WASHINGTON | April 26, 2018
Today, the Subcommittee on Health, Employment, Labor, and Pensions, chaired by Rep. Tim Walberg (R-MI), held a hearing on “Worker-Management Relations: Examining the Need to Modernize Federal Labor Law.”
In his opening statement, Chairman Walberg shed light on the history and current state of the National Labor Relations Act (NLRA), and the need to update the law to better accommodate employees and employers in today’s workforce.
“Enacted in 1935, the NLRA guarantees most private sector employees the right to organize and bargain collectively with their employers through representatives of their choosing, or to simply refrain from such activities,” Chairman Walberg said. “While this remains the mission of the NLRA, the law is showing its age. Many of the law’s key provisions have not been updated since 1947, and it may be time to revisit the law to meet the needs of our 21st century workforce.”
Just as the NLRA remains mostly unchanged, labor unions too seem to be stuck in a time warp. Mr. Terry Bowman, an auto worker, testified that over the course of his family’s long history working for Ford Motor Company, none of them had been provided the opportunity to vote in a union representation election.
“We were all forced to accept a grandfathered union that has been entrenched in the auto industry since most of us were even born,” Mr. Bowman said. “But it’s not just my family that can make that claim. Millions of union workers can claim that they also never had the opportunity to vote in a union election. Like us, they were forced to accept union representation as a condition of employment, even when many of them have moral objections against it.”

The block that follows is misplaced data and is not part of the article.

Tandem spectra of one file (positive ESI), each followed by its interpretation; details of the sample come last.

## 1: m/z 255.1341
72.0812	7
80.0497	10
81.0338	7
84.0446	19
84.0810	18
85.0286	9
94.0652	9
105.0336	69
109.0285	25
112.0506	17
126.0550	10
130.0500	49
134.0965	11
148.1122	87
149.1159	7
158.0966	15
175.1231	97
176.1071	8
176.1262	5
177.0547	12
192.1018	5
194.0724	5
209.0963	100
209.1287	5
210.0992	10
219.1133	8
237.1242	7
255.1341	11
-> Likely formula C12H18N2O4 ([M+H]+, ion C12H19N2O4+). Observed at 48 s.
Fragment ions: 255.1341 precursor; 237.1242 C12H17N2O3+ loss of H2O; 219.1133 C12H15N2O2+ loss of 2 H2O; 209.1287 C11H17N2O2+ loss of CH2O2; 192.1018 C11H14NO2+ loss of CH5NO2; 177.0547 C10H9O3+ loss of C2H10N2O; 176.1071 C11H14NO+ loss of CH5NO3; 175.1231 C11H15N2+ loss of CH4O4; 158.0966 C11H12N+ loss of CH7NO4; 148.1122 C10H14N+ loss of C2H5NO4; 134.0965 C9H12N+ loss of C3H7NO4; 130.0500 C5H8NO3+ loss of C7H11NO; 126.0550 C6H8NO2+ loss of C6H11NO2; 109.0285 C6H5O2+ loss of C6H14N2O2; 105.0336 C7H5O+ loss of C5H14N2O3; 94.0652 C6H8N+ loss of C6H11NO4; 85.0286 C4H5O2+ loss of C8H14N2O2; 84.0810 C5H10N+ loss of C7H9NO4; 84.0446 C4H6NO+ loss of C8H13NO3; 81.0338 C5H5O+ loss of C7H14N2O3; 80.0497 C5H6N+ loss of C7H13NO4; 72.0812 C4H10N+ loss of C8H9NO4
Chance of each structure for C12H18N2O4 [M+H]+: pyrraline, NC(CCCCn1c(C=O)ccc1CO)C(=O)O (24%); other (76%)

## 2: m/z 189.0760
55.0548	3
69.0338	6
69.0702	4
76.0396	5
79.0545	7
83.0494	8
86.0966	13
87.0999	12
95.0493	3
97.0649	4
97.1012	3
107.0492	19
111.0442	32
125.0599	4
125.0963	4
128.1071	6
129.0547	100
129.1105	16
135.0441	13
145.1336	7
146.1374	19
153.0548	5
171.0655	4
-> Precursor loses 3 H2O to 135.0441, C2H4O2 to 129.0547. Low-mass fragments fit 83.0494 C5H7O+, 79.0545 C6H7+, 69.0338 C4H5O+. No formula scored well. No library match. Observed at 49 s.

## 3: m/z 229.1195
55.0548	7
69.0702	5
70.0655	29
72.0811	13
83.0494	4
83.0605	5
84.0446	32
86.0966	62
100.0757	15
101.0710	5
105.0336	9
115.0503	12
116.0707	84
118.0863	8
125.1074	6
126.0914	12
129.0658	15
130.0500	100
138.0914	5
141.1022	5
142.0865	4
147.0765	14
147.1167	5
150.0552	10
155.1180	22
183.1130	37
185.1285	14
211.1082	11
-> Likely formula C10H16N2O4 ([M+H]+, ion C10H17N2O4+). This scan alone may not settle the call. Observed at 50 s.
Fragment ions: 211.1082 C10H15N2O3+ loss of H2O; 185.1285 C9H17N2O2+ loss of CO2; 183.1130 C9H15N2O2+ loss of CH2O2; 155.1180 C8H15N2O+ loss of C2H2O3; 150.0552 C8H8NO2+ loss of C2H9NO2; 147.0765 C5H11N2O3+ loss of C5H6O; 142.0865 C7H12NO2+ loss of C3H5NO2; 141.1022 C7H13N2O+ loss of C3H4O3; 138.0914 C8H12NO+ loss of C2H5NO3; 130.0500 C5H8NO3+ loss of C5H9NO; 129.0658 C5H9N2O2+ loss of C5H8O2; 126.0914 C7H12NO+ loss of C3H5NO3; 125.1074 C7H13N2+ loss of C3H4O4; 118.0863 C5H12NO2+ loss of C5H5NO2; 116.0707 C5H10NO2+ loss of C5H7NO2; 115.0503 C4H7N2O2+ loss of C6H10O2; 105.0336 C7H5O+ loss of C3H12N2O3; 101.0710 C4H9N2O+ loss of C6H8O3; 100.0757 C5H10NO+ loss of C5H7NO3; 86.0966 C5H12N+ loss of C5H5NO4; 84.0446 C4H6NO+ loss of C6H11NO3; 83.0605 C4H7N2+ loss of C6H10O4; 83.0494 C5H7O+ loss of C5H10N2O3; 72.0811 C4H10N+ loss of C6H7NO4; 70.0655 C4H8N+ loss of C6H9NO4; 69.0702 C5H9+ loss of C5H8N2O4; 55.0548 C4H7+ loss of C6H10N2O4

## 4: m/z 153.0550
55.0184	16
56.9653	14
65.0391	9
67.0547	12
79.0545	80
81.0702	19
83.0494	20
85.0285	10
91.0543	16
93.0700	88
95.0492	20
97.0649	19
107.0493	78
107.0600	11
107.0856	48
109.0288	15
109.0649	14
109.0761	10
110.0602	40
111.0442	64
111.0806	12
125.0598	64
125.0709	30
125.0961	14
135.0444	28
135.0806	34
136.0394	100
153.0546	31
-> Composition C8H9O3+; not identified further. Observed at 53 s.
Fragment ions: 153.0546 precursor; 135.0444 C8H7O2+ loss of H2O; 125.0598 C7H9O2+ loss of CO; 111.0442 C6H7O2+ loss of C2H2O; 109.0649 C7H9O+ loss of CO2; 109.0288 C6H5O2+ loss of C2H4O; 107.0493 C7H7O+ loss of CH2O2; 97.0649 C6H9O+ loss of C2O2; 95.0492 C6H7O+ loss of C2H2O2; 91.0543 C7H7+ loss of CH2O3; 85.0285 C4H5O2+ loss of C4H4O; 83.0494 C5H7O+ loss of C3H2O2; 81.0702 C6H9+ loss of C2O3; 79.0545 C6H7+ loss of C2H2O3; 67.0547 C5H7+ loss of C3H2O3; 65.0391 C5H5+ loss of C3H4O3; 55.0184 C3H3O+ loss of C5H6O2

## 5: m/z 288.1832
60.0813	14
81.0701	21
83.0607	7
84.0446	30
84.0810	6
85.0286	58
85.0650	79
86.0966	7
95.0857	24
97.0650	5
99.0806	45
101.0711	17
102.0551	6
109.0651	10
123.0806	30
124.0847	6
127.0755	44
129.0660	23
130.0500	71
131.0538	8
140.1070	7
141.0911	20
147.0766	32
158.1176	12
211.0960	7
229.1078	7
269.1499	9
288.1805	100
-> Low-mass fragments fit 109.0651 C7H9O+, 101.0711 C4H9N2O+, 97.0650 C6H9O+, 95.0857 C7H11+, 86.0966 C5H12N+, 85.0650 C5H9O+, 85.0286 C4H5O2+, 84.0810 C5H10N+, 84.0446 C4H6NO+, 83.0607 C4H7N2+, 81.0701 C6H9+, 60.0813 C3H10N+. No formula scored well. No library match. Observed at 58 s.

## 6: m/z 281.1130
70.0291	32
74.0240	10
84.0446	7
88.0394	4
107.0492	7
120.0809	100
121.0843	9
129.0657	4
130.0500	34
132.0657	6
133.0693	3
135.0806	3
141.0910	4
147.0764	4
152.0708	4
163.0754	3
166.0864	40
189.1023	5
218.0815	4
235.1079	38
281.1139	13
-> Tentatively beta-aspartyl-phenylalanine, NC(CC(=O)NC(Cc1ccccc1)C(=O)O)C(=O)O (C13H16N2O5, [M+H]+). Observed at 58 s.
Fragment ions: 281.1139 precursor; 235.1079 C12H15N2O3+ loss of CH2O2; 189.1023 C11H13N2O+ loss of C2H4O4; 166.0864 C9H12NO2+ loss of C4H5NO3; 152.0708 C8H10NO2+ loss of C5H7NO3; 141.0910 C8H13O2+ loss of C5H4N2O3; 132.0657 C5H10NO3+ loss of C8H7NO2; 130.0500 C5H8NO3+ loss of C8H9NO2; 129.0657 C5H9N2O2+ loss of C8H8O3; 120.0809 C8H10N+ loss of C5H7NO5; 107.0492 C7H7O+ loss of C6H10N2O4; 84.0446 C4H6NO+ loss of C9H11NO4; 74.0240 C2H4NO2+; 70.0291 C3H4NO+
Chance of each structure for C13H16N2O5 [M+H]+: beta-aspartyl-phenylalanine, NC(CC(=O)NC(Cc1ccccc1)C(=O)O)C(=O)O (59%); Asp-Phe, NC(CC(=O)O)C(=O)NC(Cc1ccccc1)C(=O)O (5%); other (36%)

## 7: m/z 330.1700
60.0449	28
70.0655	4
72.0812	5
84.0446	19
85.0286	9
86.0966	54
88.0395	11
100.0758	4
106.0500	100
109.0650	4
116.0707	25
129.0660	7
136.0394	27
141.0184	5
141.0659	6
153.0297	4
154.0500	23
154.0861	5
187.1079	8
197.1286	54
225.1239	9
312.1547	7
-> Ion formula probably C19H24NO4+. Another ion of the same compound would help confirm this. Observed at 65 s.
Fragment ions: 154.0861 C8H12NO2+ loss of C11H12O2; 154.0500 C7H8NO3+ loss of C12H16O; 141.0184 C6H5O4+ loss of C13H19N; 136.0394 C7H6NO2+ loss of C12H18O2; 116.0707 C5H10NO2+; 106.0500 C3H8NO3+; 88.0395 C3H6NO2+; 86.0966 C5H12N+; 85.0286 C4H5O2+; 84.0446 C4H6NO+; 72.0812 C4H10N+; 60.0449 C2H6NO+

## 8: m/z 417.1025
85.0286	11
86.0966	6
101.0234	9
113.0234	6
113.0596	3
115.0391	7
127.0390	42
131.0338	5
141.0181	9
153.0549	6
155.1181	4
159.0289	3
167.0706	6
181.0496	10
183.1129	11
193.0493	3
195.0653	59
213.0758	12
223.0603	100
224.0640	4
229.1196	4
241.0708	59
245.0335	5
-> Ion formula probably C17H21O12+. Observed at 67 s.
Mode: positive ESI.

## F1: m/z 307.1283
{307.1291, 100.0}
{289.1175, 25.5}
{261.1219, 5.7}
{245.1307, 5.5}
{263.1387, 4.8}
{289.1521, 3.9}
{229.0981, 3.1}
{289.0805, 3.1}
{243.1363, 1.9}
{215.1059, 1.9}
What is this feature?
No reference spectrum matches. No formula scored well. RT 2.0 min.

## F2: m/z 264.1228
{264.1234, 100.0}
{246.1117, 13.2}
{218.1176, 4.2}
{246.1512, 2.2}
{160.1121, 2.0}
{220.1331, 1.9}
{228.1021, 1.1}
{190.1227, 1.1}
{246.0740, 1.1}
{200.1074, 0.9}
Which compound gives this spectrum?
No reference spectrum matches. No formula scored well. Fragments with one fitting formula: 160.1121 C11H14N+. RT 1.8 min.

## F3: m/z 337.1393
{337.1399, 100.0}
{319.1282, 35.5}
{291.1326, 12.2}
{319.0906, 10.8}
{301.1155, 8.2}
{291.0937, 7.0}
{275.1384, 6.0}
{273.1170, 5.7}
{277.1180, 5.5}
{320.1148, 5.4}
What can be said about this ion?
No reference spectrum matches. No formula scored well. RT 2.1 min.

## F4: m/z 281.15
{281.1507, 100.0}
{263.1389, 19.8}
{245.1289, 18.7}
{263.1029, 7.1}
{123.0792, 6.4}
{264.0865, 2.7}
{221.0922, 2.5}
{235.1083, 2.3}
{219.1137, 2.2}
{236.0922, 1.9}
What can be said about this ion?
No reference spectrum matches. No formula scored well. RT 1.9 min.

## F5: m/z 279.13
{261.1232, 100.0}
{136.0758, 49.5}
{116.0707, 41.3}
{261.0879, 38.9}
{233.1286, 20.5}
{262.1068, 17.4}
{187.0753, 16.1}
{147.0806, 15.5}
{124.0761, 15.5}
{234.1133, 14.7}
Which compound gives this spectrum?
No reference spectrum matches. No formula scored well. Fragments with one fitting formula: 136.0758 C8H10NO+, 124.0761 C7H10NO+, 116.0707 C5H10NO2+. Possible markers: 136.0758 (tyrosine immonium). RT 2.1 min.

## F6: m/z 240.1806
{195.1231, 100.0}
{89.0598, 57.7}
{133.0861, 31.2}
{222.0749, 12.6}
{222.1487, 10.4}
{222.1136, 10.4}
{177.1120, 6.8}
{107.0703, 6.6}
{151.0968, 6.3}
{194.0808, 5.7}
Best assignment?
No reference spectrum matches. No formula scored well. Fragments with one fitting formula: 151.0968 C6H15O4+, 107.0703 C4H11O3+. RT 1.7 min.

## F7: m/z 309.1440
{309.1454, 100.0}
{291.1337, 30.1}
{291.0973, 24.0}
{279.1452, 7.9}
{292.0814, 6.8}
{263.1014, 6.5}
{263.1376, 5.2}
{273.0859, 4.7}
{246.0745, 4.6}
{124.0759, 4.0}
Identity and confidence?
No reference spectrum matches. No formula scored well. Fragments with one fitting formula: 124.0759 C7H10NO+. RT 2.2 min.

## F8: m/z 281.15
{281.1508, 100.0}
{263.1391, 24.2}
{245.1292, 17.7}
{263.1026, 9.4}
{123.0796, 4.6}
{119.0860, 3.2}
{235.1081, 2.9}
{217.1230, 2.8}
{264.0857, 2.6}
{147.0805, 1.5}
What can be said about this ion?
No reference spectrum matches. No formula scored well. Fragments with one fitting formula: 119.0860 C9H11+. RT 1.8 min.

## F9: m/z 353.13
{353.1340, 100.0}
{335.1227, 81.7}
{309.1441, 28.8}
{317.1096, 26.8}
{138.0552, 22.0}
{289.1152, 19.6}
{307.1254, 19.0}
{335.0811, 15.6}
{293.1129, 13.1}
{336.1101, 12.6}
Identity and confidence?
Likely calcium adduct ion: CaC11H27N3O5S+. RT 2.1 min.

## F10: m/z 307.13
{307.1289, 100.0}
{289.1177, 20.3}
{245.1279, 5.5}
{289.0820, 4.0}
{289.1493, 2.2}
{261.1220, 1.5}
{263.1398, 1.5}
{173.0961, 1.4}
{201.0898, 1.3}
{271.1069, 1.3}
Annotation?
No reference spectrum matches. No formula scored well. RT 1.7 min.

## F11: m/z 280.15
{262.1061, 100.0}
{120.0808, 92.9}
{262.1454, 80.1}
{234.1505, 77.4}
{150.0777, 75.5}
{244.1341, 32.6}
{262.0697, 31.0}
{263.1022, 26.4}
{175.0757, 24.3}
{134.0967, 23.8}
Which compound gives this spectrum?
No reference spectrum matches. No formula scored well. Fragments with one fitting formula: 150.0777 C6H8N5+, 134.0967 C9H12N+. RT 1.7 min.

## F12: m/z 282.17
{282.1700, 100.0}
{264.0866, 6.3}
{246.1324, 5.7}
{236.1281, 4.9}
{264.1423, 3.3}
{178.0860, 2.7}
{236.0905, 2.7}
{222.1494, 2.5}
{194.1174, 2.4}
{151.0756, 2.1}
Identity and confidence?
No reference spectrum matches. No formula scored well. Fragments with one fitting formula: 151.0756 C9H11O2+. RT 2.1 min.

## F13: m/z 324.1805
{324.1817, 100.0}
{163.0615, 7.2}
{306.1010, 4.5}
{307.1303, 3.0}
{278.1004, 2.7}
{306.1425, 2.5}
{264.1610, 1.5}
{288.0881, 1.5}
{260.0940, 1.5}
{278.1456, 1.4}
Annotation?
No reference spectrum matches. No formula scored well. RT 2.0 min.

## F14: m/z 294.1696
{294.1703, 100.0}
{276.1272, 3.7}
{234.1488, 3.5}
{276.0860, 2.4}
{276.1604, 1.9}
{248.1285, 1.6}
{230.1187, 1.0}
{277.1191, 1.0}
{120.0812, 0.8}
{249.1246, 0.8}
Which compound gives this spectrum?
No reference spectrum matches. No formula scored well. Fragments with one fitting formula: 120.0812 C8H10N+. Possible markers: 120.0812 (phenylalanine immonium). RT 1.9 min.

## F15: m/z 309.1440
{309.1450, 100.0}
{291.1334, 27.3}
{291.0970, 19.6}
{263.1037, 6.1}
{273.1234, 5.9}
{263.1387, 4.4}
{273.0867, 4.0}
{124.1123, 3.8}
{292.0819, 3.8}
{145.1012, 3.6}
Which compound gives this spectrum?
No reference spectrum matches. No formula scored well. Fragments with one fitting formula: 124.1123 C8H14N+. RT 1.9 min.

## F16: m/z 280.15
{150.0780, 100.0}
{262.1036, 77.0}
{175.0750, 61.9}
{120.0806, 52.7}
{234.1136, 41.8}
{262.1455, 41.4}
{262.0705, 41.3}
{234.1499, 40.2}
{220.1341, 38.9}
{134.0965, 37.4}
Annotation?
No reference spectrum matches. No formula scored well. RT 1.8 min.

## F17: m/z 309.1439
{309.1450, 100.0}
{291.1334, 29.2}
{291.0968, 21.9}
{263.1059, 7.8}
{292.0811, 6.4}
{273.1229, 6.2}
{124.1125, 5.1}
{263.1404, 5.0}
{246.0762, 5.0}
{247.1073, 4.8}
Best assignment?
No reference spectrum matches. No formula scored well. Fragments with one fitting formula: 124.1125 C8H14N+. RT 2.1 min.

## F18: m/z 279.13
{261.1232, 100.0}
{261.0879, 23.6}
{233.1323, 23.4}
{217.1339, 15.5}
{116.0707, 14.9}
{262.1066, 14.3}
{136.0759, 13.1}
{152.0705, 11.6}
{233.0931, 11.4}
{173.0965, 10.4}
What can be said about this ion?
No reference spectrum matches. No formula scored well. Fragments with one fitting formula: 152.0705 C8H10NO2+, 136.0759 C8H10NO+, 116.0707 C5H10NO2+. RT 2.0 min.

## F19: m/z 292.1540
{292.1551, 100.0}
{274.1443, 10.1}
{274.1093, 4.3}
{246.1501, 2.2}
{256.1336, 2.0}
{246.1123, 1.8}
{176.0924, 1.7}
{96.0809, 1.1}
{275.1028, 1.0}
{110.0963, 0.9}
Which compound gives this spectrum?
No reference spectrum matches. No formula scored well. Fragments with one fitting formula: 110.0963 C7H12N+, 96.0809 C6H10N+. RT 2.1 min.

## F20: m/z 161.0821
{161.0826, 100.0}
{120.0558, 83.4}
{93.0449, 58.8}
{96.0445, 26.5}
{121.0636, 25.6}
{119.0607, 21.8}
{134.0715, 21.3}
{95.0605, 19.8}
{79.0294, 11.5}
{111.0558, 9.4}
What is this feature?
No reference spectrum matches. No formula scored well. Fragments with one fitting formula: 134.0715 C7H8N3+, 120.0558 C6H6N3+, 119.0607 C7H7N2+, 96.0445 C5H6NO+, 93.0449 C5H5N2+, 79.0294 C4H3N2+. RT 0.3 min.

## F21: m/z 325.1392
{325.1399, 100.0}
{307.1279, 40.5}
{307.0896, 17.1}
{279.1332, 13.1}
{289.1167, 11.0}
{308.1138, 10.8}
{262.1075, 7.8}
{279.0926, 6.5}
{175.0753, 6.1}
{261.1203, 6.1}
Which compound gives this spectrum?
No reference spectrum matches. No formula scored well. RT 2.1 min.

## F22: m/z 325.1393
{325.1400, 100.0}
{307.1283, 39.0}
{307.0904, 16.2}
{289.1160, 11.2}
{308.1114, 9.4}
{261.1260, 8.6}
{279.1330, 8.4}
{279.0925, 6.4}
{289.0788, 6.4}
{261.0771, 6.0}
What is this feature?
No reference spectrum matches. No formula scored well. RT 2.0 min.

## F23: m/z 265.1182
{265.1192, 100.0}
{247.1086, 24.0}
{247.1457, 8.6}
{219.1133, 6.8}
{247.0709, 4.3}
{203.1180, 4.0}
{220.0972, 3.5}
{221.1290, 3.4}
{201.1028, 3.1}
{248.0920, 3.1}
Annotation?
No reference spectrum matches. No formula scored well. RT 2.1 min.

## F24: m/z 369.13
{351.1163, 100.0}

Workers deserve a choice in representation, and if workers wish to decertify a union, the process should be prompt and straightforward. Unfortunately, unions may easily file blocking charges to prolong the process.
Mr. Tommy Jackson, a professional truck driver, faced this problem when he and his colleagues moved to initiate a union decertification election.
“[W]e got the required signatures and filed for a decertification election on March 2, 2016. That was more than two years ago. The reasons for the delay, starting that very same day March 2, 2016 the Teamsters began filing Unfair Labor Practices or ULP commonly known as ‘Blocking Charges.’ By filing these blocking charges, the Teamsters can delay an election indefinitely,” Mr. Jackson said.
In recent years, labor unions have experienced a downward trend in membership, and thus have sought to retain power through the development of organizations known as worker centers.
Mr. Stefan Marculewicz, a shareholder with Littler Mendelson P.C., testified that worker centers function much like traditional labor organizations, and have evolved into “de facto labor organizations.” However, worker centers do not have to comply with the same laws that regulate traditional labor organizations, like the NLRA and Labor-Management Reporting and Disclosure Act (LMRDA).
Mr. Marculewicz said, “Without coverage of the NLRA and LMRDA these organizations can avoid accountability to the workers they claim to represent. Yet, the laws that provide protections to workers vis a vis labor organizations that represent them were designed precisely to create that accountability.”
Mr. Bowman challenged committee members to consider those values and principles that are truly pro-worker. He said, “Unlike what some may say, updating labor law to reflect the 21st century is not anti-union. Granting workers additional rights, freedoms and protections is always first and foremost, pro-worker. If any reform is beneficial to workers but is disliked by union executives, you must question the sincerity of those officials.”
The Committee on Education and the Workforce will continue to explore ways to update federal labor laws to grant workers the freedoms and protections they deserve.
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